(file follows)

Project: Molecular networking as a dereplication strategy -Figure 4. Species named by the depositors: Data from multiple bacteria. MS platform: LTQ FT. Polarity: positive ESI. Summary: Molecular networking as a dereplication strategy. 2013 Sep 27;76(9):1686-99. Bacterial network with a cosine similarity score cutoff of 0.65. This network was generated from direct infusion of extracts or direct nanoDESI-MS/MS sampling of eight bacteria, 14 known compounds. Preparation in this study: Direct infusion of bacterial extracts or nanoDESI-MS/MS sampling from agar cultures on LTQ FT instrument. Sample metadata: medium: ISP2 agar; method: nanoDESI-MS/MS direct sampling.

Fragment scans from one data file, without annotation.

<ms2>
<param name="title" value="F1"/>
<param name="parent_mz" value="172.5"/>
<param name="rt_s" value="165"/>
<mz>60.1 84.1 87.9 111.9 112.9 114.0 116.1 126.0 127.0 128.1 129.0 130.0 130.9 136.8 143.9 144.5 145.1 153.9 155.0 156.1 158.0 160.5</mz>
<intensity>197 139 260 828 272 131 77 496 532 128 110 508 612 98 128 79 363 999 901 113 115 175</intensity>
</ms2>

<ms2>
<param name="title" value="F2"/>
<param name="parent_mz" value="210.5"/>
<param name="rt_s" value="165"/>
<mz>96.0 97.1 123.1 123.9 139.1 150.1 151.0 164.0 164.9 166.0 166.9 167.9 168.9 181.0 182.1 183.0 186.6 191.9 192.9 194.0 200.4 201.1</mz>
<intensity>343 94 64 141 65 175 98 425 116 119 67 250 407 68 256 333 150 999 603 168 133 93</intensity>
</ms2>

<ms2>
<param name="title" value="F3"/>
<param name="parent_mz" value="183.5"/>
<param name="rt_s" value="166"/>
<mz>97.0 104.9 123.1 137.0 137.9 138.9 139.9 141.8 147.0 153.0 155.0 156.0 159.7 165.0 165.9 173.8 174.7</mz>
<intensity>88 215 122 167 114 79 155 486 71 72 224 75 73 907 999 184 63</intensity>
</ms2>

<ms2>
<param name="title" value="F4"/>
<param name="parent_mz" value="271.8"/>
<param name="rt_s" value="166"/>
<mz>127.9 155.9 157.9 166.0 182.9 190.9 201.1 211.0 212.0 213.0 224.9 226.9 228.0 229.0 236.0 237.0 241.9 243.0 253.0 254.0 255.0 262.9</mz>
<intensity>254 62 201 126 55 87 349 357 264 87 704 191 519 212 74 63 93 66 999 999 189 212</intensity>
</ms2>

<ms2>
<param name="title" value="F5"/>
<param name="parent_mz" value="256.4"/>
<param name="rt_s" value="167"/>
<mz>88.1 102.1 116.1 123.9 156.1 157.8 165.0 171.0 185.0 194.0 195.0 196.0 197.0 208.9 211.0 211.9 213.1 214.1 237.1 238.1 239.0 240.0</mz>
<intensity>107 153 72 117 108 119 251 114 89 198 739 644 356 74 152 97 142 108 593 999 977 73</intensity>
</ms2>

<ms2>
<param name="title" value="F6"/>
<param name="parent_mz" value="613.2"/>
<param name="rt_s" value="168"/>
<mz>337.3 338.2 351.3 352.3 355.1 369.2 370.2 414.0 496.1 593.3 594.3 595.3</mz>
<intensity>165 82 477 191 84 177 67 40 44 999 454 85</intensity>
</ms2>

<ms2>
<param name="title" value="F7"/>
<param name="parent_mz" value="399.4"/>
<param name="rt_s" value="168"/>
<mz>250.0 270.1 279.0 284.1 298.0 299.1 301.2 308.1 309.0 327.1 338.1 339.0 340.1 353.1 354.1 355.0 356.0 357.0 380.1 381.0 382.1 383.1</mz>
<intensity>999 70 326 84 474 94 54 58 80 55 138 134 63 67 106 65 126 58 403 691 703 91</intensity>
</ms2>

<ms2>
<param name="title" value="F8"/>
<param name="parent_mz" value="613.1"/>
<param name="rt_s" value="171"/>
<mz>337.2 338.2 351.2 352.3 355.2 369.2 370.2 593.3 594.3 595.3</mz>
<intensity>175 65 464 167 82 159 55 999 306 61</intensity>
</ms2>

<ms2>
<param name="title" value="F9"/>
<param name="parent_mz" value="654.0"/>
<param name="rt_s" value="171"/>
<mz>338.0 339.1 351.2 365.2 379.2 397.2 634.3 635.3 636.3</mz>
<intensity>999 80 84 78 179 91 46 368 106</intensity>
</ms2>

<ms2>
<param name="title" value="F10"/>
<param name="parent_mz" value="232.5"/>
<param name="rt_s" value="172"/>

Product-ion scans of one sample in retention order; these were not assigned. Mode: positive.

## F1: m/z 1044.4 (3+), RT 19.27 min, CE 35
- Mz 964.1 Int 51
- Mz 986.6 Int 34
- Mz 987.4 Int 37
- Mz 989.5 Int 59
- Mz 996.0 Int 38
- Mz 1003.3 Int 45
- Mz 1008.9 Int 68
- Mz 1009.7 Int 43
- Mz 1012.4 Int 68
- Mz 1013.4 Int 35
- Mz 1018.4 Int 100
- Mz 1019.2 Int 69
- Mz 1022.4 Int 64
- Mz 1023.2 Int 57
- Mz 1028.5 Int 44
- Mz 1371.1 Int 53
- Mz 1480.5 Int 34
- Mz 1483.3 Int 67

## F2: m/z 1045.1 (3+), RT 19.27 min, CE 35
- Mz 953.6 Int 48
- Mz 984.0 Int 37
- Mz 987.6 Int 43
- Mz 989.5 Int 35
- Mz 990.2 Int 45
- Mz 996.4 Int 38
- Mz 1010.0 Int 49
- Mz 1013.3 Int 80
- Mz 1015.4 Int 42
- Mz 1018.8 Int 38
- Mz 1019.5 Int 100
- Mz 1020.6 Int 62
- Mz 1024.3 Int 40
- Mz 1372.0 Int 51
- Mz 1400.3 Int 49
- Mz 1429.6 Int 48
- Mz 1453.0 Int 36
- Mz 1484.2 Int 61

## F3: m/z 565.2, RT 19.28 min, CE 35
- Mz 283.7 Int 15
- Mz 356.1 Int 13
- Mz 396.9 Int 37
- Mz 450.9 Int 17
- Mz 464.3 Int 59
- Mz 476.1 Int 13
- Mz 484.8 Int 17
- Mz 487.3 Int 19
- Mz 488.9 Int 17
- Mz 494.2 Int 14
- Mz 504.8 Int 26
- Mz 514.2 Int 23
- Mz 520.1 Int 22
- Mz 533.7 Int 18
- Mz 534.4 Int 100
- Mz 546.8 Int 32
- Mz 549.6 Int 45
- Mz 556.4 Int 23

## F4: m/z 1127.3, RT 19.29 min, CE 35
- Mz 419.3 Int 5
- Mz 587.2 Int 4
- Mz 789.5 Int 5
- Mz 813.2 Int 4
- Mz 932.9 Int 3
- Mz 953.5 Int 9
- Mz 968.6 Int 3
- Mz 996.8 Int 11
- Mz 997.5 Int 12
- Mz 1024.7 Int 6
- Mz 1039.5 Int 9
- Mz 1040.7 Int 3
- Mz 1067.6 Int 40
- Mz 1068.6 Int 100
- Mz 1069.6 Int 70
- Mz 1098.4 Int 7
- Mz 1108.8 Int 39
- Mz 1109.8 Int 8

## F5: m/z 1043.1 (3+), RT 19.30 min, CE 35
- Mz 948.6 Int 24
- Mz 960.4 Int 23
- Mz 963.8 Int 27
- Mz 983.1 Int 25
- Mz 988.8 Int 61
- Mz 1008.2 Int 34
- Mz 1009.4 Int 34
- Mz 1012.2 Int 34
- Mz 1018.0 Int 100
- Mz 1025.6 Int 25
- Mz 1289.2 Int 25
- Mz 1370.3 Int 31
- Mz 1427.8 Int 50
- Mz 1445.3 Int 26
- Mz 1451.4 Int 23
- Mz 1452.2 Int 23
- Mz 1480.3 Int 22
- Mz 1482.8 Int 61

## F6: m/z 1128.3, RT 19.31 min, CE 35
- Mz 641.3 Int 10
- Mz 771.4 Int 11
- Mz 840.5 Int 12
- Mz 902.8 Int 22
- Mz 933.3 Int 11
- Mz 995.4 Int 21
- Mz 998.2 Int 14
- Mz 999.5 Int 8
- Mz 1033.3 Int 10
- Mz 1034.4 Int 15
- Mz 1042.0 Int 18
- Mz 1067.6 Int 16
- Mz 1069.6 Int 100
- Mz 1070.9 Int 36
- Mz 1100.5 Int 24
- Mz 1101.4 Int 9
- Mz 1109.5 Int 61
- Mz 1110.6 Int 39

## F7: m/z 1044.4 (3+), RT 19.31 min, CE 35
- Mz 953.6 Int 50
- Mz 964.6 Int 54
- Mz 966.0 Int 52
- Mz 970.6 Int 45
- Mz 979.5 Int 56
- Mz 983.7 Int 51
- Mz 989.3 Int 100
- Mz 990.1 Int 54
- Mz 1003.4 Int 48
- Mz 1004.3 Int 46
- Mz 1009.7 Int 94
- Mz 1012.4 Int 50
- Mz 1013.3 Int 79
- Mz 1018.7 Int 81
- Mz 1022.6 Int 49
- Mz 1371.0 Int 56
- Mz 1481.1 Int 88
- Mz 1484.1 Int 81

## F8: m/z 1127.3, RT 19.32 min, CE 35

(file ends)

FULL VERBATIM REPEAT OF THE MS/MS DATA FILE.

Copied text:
Project: Molecular networking as a dereplication strategy -Figure 4. Species named by the depositors: Data from multiple bacteria. MS platform: LTQ FT. Polarity: positive ESI. Summary: Molecular networking as a dereplication strategy. 2013 Sep 27;76(9):1686-99. Bacterial network with a cosine similarity score cutoff of 0.65. This network was generated from direct infusion of extracts or direct nanoDESI-MS/MS sampling of eight bacteria, 14 known compounds. Preparation in this study: Direct infusion of bacterial extracts or nanoDESI-MS/MS sampling from agar cultures on LTQ FT instrument. Sample metadata: medium: ISP2 agar; method: nanoDESI-MS/MS direct sampling.

Fragment scans from one data file, without annotation.

<ms2>
<param name="title" value="F1"/>
<param name="parent_mz" value="172.5"/>
<param name="rt_s" value="165"/>
<mz>60.1 84.1 87.9 111.9 112.9 114.0 116.1 126.0 127.0 128.1 129.0 130.0 130.9 136.8 143.9 144.5 145.1 153.9 155.0 156.1 158.0 160.5</mz>
<intensity>197 139 260 828 272 131 77 496 532 128 110 508 612 98 128 79 363 999 901 113 115 175</intensity>
</ms2>

<ms2>
<param name="title" value="F2"/>
<param name="parent_mz" value="210.5"/>
<param name="rt_s" value="165"/>
<mz>96.0 97.1 123.1 123.9 139.1 150.1 151.0 164.0 164.9 166.0 166.9 167.9 168.9 181.0 182.1 183.0 186.6 191.9 192.9 194.0 200.4 201.1</mz>
<intensity>343 94 64 141 65 175 98 425 116 119 67 250 407 68 256 333 150 999 603 168 133 93</intensity>
</ms2>

<ms2>
<param name="title" value="F3"/>
<param name="parent_mz" value="183.5"/>
<param name="rt_s" value="166"/>
<mz>97.0 104.9 123.1 137.0 137.9 138.9 139.9 141.8 147.0 153.0 155.0 156.0 159.7 165.0 165.9 173.8 174.7</mz>
<intensity>88 215 122 167 114 79 155 486 71 72 224 75 73 907 999 184 63</intensity>
</ms2>

<ms2>
<param name="title" value="F4"/>
<param name="parent_mz" value="271.8"/>
<param name="rt_s" value="166"/>
<mz>127.9 155.9 157.9 166.0 182.9 190.9 201.1 211.0 212.0 213.0 224.9 226.9 228.0 229.0 236.0 237.0 241.9 243.0 253.0 254.0 255.0 262.9</mz>
<intensity>254 62 201 126 55 87 349 357 264 87 704 191 519 212 74 63 93 66 999 999 189 212</intensity>
</ms2>

<ms2>
<param name="title" value="F5"/>
<param name="parent_mz" value="256.4"/>
<param name="rt_s" value="167"/>
<mz>88.1 102.1 116.1 123.9 156.1 157.8 165.0 171.0 185.0 194.0 195.0 196.0 197.0 208.9 211.0 211.9 213.1 214.1 237.1 238.1 239.0 240.0</mz>
<intensity>107 153 72 117 108 119 251 114 89 198 739 644 356 74 152 97 142 108 593 999 977 73</intensity>
</ms2>

<ms2>
<param name="title" value="F6"/>
<param name="parent_mz" value="613.2"/>
<param name="rt_s" value="168"/>
<mz>337.3 338.2 351.3 352.3 355.1 369.2 370.2 414.0 496.1 593.3 594.3 595.3</mz>
<intensity>165 82 477 191 84 177 67 40 44 999 454 85</intensity>
</ms2>

<ms2>
<param name="title" value="F7"/>
<param name="parent_mz" value="399.4"/>
<param name="rt_s" value="168"/>
<mz>250.0 270.1 279.0 284.1 298.0 299.1 301.2 308.1 309.0 327.1 338.1 339.0 340.1 353.1 354.1 355.0 356.0 357.0 380.1 381.0 382.1 383.1</mz>
<intensity>999 70 326 84 474 94 54 58 80 55 138 134 63 67 106 65 126 58 403 691 703 91</intensity>
</ms2>

<ms2>
<param name="title" value="F8"/>
<param name="parent_mz" value="613.1"/>
<param name="rt_s" value="171"/>
<mz>337.2 338.2 351.2 352.3 355.2 369.2 370.2 593.3 594.3 595.3</mz>
<intensity>175 65 464 167 82 159 55 999 306 61</intensity>
</ms2>

<ms2>
<param name="title" value="F9"/>
<param name="parent_mz" value="654.0"/>
<param name="rt_s" value="171"/>
<mz>338.0 339.1 351.2 365.2 379.2 397.2 634.3 635.3 636.3</mz>
<intensity>999 80 84 78 179 91 46 368 106</intensity>
</ms2>

<ms2>
<param name="title" value="F10"/>
<param name="parent_mz" value="232.5"/>
<param name="rt_s" value="172"/>

Product-ion scans of one sample in retention order; these were not assigned. Mode: positive.

## F1: m/z 1044.4 (3+), RT 19.27 min, CE 35
- Mz 964.1 Int 51
- Mz 986.6 Int 34
- Mz 987.4 Int 37
- Mz 989.5 Int 59
- Mz 996.0 Int 38
- Mz 1003.3 Int 45
- Mz 1008.9 Int 68
- Mz 1009.7 Int 43
- Mz 1012.4 Int 68
- Mz 1013.4 Int 35
- Mz 1018.4 Int 100
- Mz 1019.2 Int 69
- Mz 1022.4 Int 64
- Mz 1023.2 Int 57
- Mz 1028.5 Int 44
- Mz 1371.1 Int 53
- Mz 1480.5 Int 34
- Mz 1483.3 Int 67

## F2: m/z 1045.1 (3+), RT 19.27 min, CE 35
- Mz 953.6 Int 48
- Mz 984.0 Int 37
- Mz 987.6 Int 43
- Mz 989.5 Int 35
- Mz 990.2 Int 45
- Mz 996.4 Int 38
- Mz 1010.0 Int 49
- Mz 1013.3 Int 80
- Mz 1015.4 Int 42
- Mz 1018.8 Int 38
- Mz 1019.5 Int 100
- Mz 1020.6 Int 62
- Mz 1024.3 Int 40
- Mz 1372.0 Int 51
- Mz 1400.3 Int 49
- Mz 1429.6 Int 48
- Mz 1453.0 Int 36
- Mz 1484.2 Int 61

## F3: m/z 565.2, RT 19.28 min, CE 35
- Mz 283.7 Int 15
- Mz 356.1 Int 13
- Mz 396.9 Int 37
- Mz 450.9 Int 17
- Mz 464.3 Int 59
- Mz 476.1 Int 13
- Mz 484.8 Int 17
- Mz 487.3 Int 19
- Mz 488.9 Int 17
- Mz 494.2 Int 14
- Mz 504.8 Int 26
- Mz 514.2 Int 23
- Mz 520.1 Int 22
- Mz 533.7 Int 18
- Mz 534.4 Int 100
- Mz 546.8 Int 32
- Mz 549.6 Int 45
- Mz 556.4 Int 23

## F4: m/z 1127.3, RT 19.29 min, CE 35
- Mz 419.3 Int 5
- Mz 587.2 Int 4
- Mz 789.5 Int 5
- Mz 813.2 Int 4
- Mz 932.9 Int 3
- Mz 953.5 Int 9
- Mz 968.6 Int 3
- Mz 996.8 Int 11
- Mz 997.5 Int 12
- Mz 1024.7 Int 6
- Mz 1039.5 Int 9
- Mz 1040.7 Int 3
- Mz 1067.6 Int 40
- Mz 1068.6 Int 100
- Mz 1069.6 Int 70
- Mz 1098.4 Int 7
- Mz 1108.8 Int 39
- Mz 1109.8 Int 8

## F5: m/z 1043.1 (3+), RT 19.30 min, CE 35
- Mz 948.6 Int 24
- Mz 960.4 Int 23
- Mz 963.8 Int 27
- Mz 983.1 Int 25
- Mz 988.8 Int 61
- Mz 1008.2 Int 34
- Mz 1009.4 Int 34
- Mz 1012.2 Int 34
- Mz 1018.0 Int 100
- Mz 1025.6 Int 25
- Mz 1289.2 Int 25
- Mz 1370.3 Int 31
- Mz 1427.8 Int 50
- Mz 1445.3 Int 26
- Mz 1451.4 Int 23
- Mz 1452.2 Int 23
- Mz 1480.3 Int 22
- Mz 1482.8 Int 61

## F6: m/z 1128.3, RT 19.31 min, CE 35
- Mz 641.3 Int 10
- Mz 771.4 Int 11
- Mz 840.5 Int 12
- Mz 902.8 Int 22
- Mz 933.3 Int 11
- Mz 995.4 Int 21
- Mz 998.2 Int 14
- Mz 999.5 Int 8
- Mz 1033.3 Int 10
- Mz 1034.4 Int 15
- Mz 1042.0 Int 18
- Mz 1067.6 Int 16
- Mz 1069.6 Int 100
- Mz 1070.9 Int 36
- Mz 1100.5 Int 24
- Mz 1101.4 Int 9
- Mz 1109.5 Int 61
- Mz 1110.6 Int 39

## F7: m/z 1044.4 (3+), RT 19.31 min, CE 35
- Mz 953.6 Int 50
- Mz 964.6 Int 54
- Mz 966.0 Int 52
- Mz 970.6 Int 45
- Mz 979.5 Int 56
- Mz 983.7 Int 51
- Mz 989.3 Int 100
- Mz 990.1 Int 54
- Mz 1003.4 Int 48
- Mz 1004.3 Int 46
- Mz 1009.7 Int 94
- Mz 1012.4 Int 50
- Mz 1013.3 Int 79
- Mz 1018.7 Int 81
- Mz 1022.6 Int 49
- Mz 1371.0 Int 56
- Mz 1481.1 Int 88
- Mz 1484.1 Int 81

## F8: m/z 1127.3, RT 19.32 min, CE 35